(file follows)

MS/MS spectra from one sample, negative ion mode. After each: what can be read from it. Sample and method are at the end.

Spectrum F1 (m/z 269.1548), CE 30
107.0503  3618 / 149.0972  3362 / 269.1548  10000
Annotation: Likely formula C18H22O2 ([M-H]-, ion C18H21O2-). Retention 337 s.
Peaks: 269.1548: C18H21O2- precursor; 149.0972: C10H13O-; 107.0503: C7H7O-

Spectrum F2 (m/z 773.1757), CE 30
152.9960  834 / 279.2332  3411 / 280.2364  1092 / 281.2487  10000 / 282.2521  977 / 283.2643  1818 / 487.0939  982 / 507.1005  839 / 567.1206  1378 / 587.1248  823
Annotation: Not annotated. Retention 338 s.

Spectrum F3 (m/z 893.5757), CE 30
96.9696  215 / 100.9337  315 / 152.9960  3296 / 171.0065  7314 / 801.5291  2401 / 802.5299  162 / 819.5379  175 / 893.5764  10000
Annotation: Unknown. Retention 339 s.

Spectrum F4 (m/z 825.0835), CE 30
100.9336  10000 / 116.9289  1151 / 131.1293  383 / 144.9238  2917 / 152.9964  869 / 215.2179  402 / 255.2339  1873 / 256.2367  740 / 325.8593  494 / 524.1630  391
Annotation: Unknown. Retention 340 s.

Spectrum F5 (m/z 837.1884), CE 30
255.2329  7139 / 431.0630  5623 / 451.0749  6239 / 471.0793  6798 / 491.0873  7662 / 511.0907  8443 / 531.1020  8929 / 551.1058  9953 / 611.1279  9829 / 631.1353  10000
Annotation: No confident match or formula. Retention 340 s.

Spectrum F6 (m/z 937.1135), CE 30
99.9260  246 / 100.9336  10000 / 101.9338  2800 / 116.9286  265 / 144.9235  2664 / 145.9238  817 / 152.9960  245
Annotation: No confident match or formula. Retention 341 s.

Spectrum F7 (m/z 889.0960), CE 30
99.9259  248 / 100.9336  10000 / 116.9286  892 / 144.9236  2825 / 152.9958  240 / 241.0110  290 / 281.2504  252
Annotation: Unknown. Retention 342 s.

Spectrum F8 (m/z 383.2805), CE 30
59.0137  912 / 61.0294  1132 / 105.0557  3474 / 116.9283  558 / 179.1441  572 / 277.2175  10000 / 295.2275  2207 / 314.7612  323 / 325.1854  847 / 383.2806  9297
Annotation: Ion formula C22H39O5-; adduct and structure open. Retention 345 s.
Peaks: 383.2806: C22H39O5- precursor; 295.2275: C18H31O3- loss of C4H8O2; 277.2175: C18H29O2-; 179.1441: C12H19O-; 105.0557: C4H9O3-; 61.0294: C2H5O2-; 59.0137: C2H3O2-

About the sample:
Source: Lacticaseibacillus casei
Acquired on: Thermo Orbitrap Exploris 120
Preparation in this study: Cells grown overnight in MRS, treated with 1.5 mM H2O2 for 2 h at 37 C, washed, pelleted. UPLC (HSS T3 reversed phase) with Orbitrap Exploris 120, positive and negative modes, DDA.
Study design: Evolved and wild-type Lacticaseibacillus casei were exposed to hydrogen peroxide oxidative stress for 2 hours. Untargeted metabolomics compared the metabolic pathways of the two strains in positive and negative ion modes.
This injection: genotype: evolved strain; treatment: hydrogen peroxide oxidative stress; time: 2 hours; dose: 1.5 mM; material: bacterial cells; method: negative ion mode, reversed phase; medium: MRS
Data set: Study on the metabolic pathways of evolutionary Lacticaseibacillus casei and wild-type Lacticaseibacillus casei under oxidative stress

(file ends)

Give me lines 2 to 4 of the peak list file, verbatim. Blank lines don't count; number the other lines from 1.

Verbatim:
Spectrum F1 (m/z 269.1548), CE 30
107.0503  3618 / 149.0972  3362 / 269.1548  10000
Annotation: Likely formula C18H22O2 ([M-H]-, ion C18H21O2-). Retention 337 s.